Thomas Jefferson, the third President of the United States, the principal author of the Declaration of Independence, and one of our country’s most influential Founding Fathers is the subject of a series of annual lectures at The University of Tennessee Space Institute. This year’s lecture is scheduled for April 12, 2007 and will feature an interesting side of Jeffersonian history.
An outspoken proponent of the abolition of slavery, Jefferson was not only a slave owner, but in all probability had a liaison with one of his slaves, Sally Hemings, resulting in children. However, many historians from the nineteenth century to modern times have largely dismissed the relationship as a preposterous idea. Annette Gordon-Reed takes issue with historians’ denial of this.
Recognized as one of the country’s most distinguished presidential scholars, Gordon-Reed will present this year’s Thomas Jefferson Lecture entitled, “The Revolutionary Generation’s Response to Slavery and African Americans.”
Gordon-Reed is a Professor of Law at New York Law School. She earned her Bachelor’s Degree in History from Dartmouth, her Doctorate from Harvard Law School and literary acclaim with her first book, Thomas Jefferson and Sally Hemings: An American Controversy published in 1997. She has since co-authored, Vernon Can Read: A Memoir with Vernon Jordan and edited Race on Trial: Law and Justice in American History.
Gordon-Reed’s book on Thomas Jefferson focuses on the way that historians have treated the matter of the liaison between the widowed Jefferson and Sally Hemings.
“It is my belief that those who are considered Jefferson scholars have never made a serious and objective attempt to get at the truth of this matter,” said Gordon-Reed. From all indications, “most Jefferson scholars decided from the outset that this story was not true and that, if they had anything to do with it, no one would come to think otherwise. In the most fundamental sense, the enterprise of defense has had little to do with expanding people’s knowledge of Thomas Jefferson or the other participants in the story. The goal has been quite the opposite: to restrict knowledge as a way of controlling the allowable discourse on this subject.” Gordon-Reed explains.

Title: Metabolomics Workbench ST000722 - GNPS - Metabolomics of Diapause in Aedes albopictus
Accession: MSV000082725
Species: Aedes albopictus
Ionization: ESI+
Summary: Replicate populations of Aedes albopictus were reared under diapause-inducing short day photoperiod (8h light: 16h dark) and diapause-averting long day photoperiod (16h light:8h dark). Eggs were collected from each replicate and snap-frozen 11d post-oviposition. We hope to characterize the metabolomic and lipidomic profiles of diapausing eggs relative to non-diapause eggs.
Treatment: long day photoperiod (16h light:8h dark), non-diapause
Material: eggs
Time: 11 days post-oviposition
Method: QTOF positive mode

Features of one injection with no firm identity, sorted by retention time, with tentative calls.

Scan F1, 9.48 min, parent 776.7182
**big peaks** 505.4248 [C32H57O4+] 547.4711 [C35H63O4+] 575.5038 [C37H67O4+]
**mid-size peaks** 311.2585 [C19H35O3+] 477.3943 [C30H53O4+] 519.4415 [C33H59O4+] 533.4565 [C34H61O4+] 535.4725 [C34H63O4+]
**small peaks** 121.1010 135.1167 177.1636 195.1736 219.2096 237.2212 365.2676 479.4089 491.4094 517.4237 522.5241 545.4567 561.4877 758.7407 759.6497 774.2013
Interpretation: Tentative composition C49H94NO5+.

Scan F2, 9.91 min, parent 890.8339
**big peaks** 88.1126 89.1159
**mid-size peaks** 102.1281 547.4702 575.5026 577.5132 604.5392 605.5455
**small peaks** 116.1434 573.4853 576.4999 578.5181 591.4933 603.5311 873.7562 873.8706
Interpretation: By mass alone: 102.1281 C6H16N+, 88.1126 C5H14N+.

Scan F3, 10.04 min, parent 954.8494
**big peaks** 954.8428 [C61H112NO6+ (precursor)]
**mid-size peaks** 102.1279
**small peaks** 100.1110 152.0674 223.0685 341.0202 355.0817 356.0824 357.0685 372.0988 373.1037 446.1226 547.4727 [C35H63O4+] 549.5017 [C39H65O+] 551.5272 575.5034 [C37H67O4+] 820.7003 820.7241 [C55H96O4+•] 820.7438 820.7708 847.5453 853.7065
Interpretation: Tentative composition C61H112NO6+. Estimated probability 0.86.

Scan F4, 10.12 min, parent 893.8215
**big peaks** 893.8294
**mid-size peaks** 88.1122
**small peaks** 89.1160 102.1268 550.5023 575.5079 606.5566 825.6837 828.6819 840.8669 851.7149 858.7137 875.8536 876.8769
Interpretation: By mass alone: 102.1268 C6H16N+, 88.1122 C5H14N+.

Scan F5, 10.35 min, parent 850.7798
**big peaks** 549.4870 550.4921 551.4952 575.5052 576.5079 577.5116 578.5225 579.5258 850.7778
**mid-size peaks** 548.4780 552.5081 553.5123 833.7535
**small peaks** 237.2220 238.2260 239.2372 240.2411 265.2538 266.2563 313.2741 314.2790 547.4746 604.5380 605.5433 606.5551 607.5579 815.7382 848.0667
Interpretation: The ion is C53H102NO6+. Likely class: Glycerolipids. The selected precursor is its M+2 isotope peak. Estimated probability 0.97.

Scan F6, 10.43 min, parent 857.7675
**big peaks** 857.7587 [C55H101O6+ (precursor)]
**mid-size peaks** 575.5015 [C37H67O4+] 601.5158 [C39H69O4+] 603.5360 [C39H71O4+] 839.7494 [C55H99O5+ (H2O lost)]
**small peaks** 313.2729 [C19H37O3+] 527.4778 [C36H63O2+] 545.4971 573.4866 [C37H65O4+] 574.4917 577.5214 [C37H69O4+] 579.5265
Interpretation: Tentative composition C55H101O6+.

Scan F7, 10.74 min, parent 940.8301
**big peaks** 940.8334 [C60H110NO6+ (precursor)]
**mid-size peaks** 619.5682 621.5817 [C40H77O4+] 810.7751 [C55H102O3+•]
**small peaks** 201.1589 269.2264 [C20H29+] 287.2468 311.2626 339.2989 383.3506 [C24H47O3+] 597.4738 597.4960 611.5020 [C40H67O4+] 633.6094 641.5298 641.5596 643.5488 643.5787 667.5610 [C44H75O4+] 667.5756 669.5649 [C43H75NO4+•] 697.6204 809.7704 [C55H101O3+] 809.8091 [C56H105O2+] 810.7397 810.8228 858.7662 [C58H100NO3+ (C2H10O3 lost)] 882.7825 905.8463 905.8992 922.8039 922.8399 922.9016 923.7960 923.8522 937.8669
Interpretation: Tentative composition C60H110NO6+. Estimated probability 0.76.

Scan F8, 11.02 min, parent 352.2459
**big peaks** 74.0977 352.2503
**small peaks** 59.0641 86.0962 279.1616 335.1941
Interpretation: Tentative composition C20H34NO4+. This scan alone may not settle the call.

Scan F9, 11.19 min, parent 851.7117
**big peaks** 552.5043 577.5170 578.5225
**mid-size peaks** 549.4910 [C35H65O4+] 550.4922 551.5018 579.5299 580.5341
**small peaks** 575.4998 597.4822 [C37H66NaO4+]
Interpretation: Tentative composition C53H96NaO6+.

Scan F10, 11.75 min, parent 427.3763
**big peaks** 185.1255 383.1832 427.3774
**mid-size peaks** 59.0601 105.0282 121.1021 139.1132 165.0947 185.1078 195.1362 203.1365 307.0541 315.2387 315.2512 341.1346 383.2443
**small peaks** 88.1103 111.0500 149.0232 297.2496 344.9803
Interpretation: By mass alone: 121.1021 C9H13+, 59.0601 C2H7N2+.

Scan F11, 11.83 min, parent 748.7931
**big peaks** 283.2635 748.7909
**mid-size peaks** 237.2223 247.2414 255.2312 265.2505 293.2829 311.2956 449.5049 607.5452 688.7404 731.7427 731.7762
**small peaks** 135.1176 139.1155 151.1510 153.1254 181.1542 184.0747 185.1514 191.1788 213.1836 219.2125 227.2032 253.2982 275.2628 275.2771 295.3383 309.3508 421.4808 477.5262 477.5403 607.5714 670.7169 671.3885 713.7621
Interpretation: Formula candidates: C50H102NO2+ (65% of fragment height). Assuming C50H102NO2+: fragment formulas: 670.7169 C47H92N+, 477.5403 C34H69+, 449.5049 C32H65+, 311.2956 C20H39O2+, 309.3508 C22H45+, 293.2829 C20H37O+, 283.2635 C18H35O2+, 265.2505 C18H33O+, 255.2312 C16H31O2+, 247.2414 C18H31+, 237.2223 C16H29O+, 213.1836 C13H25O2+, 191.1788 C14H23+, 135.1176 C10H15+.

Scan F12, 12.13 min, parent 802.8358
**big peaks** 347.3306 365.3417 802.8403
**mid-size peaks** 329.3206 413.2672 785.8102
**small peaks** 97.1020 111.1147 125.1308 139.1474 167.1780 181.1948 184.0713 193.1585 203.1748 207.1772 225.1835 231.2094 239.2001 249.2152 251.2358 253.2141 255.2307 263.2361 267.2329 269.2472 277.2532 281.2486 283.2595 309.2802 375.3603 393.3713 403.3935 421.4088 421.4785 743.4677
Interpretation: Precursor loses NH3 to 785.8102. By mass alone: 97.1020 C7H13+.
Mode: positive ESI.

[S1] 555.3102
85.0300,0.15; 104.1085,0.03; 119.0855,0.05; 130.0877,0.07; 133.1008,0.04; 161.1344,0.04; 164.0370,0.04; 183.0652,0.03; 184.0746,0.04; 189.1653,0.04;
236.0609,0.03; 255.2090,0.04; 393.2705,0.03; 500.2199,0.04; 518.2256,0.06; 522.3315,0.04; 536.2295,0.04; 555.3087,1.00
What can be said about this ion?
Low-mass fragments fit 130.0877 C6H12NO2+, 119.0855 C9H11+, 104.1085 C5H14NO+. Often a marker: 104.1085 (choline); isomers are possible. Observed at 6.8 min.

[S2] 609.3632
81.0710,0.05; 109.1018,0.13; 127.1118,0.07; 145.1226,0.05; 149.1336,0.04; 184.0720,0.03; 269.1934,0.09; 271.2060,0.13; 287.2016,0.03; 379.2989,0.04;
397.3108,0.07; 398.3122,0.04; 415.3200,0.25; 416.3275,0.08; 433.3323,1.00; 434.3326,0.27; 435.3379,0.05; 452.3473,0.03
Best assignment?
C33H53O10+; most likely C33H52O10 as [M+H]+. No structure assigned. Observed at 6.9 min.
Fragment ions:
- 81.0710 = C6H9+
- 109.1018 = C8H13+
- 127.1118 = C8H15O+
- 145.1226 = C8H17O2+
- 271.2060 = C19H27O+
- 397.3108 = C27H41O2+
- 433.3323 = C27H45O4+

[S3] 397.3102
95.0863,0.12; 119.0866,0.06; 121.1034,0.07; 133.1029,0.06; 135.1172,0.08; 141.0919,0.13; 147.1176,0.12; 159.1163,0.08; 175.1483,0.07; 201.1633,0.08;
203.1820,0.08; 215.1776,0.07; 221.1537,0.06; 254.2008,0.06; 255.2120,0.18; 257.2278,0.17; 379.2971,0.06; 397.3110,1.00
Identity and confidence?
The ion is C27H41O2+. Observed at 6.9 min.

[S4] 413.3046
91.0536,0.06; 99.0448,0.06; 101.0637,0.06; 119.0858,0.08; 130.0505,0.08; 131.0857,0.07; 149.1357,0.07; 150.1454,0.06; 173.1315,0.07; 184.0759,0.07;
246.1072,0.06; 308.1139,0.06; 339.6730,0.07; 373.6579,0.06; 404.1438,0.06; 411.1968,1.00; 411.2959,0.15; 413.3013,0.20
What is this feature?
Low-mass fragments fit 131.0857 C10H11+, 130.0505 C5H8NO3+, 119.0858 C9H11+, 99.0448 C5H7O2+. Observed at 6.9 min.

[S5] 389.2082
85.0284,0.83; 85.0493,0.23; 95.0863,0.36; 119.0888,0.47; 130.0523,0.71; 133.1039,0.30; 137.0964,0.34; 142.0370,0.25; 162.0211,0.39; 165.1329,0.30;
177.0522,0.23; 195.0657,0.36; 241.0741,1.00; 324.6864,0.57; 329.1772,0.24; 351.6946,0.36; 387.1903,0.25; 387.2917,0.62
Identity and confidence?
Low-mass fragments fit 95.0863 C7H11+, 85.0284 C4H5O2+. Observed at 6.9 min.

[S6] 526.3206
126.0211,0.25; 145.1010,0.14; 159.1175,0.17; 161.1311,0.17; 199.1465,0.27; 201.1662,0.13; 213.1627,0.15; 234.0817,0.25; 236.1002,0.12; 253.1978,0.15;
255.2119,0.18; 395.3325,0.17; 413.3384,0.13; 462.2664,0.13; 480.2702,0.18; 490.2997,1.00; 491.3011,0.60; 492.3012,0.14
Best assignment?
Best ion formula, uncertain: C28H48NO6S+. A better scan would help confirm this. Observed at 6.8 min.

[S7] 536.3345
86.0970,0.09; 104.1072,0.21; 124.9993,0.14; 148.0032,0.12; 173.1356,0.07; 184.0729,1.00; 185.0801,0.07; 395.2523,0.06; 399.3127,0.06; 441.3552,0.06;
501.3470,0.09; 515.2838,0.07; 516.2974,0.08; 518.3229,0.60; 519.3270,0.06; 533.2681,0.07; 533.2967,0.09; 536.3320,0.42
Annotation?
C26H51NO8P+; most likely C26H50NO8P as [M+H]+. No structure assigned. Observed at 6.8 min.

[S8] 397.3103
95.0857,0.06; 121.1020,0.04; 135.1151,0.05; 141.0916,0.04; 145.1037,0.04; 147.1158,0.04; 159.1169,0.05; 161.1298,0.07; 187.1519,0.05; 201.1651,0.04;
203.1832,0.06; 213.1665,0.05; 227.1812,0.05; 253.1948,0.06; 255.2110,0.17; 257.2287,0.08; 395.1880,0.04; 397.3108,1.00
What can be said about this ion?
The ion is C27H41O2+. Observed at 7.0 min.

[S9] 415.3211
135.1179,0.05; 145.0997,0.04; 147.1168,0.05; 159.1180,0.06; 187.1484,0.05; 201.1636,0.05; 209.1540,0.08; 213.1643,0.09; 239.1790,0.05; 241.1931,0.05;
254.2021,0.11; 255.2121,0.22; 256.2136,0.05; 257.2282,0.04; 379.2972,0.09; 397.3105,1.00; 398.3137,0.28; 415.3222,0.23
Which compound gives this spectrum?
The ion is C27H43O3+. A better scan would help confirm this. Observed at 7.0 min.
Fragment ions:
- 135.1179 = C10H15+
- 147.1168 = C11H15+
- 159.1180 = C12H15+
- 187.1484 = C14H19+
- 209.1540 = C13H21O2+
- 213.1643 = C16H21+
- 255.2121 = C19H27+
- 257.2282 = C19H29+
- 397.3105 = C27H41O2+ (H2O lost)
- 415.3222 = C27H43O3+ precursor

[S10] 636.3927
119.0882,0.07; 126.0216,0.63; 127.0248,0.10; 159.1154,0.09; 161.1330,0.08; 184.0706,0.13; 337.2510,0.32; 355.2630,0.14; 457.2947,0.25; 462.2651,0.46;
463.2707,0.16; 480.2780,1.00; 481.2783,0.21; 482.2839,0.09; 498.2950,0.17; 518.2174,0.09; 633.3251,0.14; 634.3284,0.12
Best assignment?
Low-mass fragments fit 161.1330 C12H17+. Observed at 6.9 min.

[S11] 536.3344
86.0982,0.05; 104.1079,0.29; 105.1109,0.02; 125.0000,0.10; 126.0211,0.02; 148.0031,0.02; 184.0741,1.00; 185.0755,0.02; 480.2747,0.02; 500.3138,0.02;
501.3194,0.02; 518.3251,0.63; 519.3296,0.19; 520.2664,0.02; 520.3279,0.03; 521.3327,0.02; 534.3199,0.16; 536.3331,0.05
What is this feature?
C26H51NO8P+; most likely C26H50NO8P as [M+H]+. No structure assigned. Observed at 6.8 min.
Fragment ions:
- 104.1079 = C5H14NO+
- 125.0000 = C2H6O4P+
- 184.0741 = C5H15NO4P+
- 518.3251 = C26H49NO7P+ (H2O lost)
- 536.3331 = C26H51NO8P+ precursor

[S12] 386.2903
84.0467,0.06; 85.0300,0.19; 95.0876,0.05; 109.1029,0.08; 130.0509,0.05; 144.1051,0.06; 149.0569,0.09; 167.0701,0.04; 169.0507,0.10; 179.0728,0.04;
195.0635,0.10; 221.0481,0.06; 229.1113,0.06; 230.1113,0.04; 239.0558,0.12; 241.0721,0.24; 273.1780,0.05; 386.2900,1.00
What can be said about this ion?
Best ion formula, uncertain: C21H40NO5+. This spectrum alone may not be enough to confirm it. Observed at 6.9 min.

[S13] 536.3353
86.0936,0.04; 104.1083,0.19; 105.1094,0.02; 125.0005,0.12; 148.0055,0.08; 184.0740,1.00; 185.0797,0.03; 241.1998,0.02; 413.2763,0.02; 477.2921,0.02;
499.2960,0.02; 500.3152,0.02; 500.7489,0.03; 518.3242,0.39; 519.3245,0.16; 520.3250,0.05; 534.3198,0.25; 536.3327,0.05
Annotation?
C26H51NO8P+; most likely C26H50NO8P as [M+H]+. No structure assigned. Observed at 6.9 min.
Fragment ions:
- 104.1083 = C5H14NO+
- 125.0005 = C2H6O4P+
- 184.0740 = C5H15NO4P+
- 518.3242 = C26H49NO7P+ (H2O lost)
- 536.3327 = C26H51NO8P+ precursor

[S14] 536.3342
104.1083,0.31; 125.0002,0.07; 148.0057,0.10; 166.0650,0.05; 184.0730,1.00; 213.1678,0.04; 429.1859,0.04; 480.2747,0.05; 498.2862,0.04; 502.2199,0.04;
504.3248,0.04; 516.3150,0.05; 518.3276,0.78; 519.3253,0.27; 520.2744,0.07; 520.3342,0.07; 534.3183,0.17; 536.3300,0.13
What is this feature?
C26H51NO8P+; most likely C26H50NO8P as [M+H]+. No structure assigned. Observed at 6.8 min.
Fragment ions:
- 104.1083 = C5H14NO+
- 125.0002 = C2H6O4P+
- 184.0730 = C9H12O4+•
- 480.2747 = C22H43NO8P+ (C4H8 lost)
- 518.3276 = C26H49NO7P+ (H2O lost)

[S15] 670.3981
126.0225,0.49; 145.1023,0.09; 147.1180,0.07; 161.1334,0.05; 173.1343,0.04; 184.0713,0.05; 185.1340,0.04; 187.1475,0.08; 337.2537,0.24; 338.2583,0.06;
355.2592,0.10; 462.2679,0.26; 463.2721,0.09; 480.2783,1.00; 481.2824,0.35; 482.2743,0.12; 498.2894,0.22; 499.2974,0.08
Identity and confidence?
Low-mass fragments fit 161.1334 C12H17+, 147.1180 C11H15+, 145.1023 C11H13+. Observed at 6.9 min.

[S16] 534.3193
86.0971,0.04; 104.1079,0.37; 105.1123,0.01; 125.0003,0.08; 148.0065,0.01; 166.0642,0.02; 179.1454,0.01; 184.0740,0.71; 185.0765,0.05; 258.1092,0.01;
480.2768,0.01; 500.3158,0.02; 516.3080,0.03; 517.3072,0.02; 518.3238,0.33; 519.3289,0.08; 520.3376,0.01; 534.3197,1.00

In coordination with this year’s lecture, students from four area high schools, Franklin County, Huntland High School, Lincoln County and Tullahoma High School, have been working on essays on “The Social Dichotomy in Jefferson’s America.” The winning student at each school will receive a $150 prize and will present their essay orally at UTSI on April 4 before a panel of judges. The overall winner will be announced during the lecture event and will receive a $300 prize.
The Eleventh Thomas Jefferson Lecture will begin at 3 p.m. on Thursday, April 12, 2007 in the UTSI Auditorium with a reception to follow in the lobby. This event is free and open to the public and all are encouraged to attend.
Professor of Law at New York Law School